Care Coordination/Navigation. All multidisciplinary teams have assigned patient navigators that meet patients early in the process, and assist them from diagnosis through treatment, helping the transition to survivorship, palliative, or hospice care. They assist in scheduling, managing time, arranging transportation, and ensuring successful navigation in the complex environment of the public hospitals. FWCC in Shreveport has an advanced program where most of their nurse navigators have received formal patient navigation training from established programs such as the George Washington Cancer Institute’s, “From Outreach to Survivorship Program.” Navigators clearly facilitate and streamline the complex cancer care process. The best example is at the Interim LSU Public Hospital in New Orleans where the complex and mostly uncoordinated recovery after Hurricane Katrina resulted in unacceptable long intervals from diagnosis to treatment for some of the patients. This problem was essentially solved by having Navigators managing individual patients and scheduling different procedures as determined by the management plans established by the multidisciplinary team.

Supportive / Palliative Care. Since 2007, MBPCC has integrated palliative care into the multidisciplinary teams that provide care to oncology patients, as a result of participation in NCCCP initiatives. The most advanced example is the establishment of a palliative care program that includes an advanced practice registered nurse devoted to palliative care that developed and disseminated a “Palliative Care Tool Kit” to the Louisiana Comprehensive Cancer Control Partnership (LCCCP) to improve palliative care practices throughout the state of Louisiana. This resulted in an increase in patient referrals to the inpatient palliative care unit at Mary Bird Perkins-Our Lady of the Lake (MBP-OLOL) and the planning of an outpatient palliative care clinic for 2014. The implementation of this program is now in the planning stages for both LSUHSC-Shreveport and New Orleans.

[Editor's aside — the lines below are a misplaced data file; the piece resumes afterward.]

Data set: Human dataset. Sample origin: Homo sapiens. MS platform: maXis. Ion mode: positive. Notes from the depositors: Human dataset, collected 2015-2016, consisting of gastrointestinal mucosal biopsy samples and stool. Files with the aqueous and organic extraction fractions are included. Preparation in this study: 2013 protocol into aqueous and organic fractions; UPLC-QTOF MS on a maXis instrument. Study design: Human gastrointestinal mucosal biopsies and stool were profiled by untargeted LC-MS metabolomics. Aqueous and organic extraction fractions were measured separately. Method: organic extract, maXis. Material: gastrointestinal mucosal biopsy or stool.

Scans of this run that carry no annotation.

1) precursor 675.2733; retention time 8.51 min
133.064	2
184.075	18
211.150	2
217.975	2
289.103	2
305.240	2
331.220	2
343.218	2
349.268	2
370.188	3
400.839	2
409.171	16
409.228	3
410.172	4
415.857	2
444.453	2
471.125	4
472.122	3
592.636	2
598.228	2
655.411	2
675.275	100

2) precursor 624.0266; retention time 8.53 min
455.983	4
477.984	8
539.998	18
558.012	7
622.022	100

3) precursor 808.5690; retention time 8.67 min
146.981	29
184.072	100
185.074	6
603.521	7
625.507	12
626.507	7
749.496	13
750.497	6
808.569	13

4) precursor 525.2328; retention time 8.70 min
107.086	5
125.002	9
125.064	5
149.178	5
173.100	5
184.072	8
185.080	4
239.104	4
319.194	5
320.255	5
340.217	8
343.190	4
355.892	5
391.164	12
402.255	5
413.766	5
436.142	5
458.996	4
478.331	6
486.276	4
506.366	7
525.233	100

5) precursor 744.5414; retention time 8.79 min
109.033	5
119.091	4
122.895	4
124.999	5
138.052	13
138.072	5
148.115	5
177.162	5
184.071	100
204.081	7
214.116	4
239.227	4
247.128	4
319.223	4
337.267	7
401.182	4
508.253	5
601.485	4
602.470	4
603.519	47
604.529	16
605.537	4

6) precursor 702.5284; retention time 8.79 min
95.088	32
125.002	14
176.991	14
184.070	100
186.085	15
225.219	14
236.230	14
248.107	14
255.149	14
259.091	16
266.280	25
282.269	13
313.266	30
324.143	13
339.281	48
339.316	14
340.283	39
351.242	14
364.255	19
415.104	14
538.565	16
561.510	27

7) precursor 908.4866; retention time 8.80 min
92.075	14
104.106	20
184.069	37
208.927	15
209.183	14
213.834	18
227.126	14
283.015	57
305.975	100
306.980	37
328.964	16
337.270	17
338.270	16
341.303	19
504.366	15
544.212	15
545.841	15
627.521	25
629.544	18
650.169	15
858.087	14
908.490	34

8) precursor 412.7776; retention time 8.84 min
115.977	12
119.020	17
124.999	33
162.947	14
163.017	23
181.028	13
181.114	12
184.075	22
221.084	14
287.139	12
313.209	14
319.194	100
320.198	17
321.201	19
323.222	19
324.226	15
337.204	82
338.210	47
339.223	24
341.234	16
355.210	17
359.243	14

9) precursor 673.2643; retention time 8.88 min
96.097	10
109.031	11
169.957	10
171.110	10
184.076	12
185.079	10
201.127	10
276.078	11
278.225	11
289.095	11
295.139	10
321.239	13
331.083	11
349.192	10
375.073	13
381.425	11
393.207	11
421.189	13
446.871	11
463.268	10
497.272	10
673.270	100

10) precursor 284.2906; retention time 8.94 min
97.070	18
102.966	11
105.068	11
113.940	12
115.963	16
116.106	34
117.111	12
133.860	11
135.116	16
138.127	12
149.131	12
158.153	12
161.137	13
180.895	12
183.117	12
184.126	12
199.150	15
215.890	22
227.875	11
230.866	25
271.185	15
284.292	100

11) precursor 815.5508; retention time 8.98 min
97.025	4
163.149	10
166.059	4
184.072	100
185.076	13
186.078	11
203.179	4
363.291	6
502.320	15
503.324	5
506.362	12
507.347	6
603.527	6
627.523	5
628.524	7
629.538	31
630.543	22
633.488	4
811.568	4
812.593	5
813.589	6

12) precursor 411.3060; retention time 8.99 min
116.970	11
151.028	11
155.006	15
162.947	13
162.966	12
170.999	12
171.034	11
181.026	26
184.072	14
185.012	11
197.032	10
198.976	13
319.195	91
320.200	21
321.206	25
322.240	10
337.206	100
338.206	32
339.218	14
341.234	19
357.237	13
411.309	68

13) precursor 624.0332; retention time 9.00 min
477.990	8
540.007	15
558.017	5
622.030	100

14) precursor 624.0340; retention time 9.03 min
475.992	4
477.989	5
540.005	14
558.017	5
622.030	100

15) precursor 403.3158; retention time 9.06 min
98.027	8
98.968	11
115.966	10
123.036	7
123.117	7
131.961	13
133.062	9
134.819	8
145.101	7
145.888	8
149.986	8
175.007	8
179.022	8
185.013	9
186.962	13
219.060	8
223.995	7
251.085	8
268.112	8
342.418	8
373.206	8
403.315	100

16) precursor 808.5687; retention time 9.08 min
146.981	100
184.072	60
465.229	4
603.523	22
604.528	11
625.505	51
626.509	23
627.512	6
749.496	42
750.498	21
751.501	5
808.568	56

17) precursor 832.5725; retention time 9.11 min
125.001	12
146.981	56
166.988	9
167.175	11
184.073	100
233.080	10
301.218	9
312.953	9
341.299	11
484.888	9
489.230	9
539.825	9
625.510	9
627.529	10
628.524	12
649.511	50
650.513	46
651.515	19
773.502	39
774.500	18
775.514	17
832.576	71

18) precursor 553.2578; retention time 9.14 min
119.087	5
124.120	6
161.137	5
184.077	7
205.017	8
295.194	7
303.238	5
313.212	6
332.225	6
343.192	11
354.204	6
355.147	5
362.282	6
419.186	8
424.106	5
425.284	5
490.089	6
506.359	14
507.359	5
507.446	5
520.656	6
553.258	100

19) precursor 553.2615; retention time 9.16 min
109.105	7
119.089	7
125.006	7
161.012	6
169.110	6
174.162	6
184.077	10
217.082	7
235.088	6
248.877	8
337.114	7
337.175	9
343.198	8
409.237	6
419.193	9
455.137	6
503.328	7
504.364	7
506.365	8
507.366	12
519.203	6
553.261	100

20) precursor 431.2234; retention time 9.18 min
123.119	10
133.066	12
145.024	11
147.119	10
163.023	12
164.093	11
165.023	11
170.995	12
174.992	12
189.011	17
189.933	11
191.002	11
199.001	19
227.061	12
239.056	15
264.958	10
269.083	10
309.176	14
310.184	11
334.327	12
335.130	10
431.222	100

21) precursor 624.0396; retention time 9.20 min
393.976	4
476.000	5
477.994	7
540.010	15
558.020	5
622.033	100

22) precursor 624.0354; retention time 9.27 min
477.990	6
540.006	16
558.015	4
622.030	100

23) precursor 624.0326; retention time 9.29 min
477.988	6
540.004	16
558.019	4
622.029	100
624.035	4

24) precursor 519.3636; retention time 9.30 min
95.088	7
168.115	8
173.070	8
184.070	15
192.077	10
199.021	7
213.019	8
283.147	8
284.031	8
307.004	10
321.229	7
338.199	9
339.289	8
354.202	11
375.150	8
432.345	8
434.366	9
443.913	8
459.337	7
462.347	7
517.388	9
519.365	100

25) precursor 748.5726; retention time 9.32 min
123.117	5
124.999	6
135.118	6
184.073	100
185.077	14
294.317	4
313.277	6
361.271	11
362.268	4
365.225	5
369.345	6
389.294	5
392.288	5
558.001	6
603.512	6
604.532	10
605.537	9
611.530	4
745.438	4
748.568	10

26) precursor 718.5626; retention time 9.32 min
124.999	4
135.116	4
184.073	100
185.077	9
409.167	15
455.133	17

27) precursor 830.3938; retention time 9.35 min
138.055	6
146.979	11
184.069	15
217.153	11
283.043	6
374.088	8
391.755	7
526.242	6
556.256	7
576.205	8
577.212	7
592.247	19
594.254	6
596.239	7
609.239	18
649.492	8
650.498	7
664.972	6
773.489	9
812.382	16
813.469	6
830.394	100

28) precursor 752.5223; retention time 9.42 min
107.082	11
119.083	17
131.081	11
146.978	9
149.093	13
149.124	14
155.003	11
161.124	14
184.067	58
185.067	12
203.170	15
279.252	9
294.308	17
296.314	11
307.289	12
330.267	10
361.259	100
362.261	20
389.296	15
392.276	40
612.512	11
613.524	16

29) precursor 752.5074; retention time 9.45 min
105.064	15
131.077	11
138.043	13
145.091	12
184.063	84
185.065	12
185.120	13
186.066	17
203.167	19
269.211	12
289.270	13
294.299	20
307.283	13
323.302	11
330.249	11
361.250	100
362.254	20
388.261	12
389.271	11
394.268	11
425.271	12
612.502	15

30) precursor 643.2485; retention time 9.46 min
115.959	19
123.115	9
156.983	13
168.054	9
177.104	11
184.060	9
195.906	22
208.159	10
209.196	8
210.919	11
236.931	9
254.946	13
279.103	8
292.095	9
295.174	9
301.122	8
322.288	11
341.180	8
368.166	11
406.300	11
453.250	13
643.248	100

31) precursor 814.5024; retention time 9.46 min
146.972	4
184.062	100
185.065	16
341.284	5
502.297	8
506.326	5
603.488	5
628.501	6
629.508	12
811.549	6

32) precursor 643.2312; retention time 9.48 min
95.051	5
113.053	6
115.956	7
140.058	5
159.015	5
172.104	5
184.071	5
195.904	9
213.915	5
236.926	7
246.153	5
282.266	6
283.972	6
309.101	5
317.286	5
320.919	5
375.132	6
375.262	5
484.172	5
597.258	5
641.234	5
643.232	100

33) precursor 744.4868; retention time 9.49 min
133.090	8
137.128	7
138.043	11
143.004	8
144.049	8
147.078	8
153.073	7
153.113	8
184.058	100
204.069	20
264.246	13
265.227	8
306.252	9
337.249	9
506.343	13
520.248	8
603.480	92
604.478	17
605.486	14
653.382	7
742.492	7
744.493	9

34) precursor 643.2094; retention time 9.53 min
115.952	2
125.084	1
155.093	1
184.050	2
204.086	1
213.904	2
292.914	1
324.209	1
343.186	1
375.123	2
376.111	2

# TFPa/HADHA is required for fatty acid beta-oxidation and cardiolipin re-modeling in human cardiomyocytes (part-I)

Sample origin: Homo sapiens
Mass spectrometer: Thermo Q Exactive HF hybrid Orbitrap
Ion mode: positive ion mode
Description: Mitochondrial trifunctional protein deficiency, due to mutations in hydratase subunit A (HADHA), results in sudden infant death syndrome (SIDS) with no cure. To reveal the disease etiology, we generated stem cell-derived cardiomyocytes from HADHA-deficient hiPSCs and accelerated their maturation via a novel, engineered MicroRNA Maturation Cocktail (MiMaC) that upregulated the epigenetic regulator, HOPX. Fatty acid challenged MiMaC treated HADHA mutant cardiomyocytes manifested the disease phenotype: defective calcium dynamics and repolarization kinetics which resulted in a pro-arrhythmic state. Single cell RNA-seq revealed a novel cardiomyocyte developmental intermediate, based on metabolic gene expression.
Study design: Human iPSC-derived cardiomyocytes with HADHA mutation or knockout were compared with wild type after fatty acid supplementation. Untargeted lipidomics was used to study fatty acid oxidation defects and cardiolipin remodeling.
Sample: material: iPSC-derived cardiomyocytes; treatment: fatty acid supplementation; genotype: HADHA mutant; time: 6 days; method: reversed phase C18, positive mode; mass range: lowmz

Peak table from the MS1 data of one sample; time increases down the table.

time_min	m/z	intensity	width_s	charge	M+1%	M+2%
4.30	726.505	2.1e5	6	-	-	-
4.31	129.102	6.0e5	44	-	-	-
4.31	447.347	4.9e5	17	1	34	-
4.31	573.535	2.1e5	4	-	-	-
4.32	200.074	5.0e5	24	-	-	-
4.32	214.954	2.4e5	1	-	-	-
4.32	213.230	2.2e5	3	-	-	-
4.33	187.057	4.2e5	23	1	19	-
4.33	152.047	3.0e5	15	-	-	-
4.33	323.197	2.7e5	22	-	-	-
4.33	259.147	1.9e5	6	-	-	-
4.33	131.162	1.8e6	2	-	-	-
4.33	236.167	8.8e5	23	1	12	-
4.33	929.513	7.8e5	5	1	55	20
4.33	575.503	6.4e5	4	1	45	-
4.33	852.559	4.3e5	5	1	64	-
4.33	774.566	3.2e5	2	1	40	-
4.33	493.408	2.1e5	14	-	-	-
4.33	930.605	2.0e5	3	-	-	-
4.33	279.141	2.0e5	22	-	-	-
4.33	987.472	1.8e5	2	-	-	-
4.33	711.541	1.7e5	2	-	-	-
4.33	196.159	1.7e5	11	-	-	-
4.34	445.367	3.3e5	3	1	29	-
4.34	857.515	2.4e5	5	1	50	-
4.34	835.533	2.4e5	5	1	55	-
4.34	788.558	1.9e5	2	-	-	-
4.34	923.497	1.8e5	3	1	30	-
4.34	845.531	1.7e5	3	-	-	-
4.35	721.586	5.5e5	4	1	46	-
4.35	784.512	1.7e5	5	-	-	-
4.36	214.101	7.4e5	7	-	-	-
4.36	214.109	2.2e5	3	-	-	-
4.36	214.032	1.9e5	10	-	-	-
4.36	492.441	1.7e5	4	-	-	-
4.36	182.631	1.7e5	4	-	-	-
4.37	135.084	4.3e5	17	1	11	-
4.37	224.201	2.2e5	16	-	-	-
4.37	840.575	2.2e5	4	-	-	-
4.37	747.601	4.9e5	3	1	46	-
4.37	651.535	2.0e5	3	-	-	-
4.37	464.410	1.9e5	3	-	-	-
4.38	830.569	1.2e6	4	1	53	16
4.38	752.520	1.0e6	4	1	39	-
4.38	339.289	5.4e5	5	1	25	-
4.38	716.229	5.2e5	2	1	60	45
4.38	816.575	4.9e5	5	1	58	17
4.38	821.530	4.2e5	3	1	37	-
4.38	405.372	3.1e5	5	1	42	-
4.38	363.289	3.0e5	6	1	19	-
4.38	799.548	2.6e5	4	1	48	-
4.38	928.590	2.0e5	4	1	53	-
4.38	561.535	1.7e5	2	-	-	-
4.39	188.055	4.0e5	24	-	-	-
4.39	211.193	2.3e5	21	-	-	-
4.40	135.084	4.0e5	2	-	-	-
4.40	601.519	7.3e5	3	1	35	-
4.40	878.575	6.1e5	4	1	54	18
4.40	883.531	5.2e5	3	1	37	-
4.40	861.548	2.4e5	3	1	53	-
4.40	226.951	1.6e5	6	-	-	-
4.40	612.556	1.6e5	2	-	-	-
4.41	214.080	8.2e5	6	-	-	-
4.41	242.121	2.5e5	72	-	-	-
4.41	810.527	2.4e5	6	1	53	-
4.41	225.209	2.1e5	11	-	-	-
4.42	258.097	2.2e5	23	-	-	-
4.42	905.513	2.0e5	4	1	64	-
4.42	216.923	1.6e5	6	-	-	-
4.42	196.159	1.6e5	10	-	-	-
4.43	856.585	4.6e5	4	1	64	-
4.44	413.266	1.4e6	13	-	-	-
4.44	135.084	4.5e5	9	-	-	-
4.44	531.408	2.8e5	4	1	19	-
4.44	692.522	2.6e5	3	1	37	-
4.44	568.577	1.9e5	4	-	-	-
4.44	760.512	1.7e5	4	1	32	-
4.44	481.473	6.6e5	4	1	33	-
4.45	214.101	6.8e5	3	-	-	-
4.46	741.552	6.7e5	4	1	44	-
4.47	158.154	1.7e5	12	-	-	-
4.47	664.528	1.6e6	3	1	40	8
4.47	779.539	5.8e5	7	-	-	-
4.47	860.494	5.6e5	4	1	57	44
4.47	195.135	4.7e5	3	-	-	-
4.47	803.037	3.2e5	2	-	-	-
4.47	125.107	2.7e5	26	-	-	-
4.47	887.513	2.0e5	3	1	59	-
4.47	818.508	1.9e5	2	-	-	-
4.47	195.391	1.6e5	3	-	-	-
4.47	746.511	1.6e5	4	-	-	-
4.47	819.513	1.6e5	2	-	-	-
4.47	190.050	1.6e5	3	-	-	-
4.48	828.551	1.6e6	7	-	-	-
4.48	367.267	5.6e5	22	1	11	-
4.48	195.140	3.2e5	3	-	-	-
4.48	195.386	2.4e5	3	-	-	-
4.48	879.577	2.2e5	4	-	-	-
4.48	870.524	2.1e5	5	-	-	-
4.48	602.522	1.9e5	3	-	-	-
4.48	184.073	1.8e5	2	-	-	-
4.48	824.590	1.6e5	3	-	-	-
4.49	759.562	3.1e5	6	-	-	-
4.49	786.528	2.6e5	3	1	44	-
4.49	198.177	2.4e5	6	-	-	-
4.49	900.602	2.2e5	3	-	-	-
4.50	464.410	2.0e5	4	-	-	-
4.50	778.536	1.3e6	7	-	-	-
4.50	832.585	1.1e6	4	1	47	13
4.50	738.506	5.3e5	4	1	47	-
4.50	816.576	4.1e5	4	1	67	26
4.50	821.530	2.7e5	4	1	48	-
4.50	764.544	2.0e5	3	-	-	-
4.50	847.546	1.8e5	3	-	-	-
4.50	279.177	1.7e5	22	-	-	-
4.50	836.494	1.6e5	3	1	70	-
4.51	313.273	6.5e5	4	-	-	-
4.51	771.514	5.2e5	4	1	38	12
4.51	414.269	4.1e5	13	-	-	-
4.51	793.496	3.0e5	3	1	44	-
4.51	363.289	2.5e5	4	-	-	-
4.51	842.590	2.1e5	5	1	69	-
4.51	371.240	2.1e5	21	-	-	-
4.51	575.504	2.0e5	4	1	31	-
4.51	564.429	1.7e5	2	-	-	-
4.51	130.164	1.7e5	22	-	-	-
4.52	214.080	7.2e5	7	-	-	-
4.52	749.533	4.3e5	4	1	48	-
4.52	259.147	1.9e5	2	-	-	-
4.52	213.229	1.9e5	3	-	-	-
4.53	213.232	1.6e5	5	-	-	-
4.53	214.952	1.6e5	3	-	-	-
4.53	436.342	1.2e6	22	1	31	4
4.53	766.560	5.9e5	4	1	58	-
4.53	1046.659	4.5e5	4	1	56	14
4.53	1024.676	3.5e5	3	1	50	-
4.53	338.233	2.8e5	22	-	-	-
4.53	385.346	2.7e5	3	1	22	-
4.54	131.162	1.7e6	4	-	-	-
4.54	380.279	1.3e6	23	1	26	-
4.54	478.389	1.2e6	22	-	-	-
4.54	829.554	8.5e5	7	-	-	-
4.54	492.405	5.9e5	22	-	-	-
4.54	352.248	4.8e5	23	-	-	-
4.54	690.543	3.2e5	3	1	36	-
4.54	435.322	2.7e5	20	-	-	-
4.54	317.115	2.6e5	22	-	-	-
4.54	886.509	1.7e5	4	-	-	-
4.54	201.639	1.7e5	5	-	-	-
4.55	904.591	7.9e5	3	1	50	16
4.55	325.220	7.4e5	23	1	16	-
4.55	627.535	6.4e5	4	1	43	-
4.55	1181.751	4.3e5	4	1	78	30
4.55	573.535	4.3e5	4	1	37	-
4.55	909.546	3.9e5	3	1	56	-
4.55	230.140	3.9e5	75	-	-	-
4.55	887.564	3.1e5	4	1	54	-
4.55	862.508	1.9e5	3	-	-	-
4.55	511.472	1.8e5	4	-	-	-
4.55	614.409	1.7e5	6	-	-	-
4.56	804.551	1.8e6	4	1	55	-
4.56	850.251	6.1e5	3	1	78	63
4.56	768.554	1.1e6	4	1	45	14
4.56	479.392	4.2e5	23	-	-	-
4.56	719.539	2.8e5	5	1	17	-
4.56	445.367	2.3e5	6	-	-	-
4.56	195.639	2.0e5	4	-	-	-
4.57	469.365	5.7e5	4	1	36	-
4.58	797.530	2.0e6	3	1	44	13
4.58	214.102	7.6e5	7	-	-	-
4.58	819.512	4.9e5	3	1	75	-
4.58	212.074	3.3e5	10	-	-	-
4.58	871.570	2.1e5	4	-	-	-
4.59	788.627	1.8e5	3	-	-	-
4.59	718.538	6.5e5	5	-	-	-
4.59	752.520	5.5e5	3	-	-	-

Survivorship. All patients seen at the component sites receive a treatment summary and follow-up care plan based on NCCN guidelines, upon completion of their treatment. FWCC has well-organized symptom management and survivorship clinics available to all patients. Patients at MBPCC and LSUHSC-New Orleans are provided follow-up care through the general oncology clinics. The capacity to provide individually tailored survivorship care plans is currently being developed at both sites.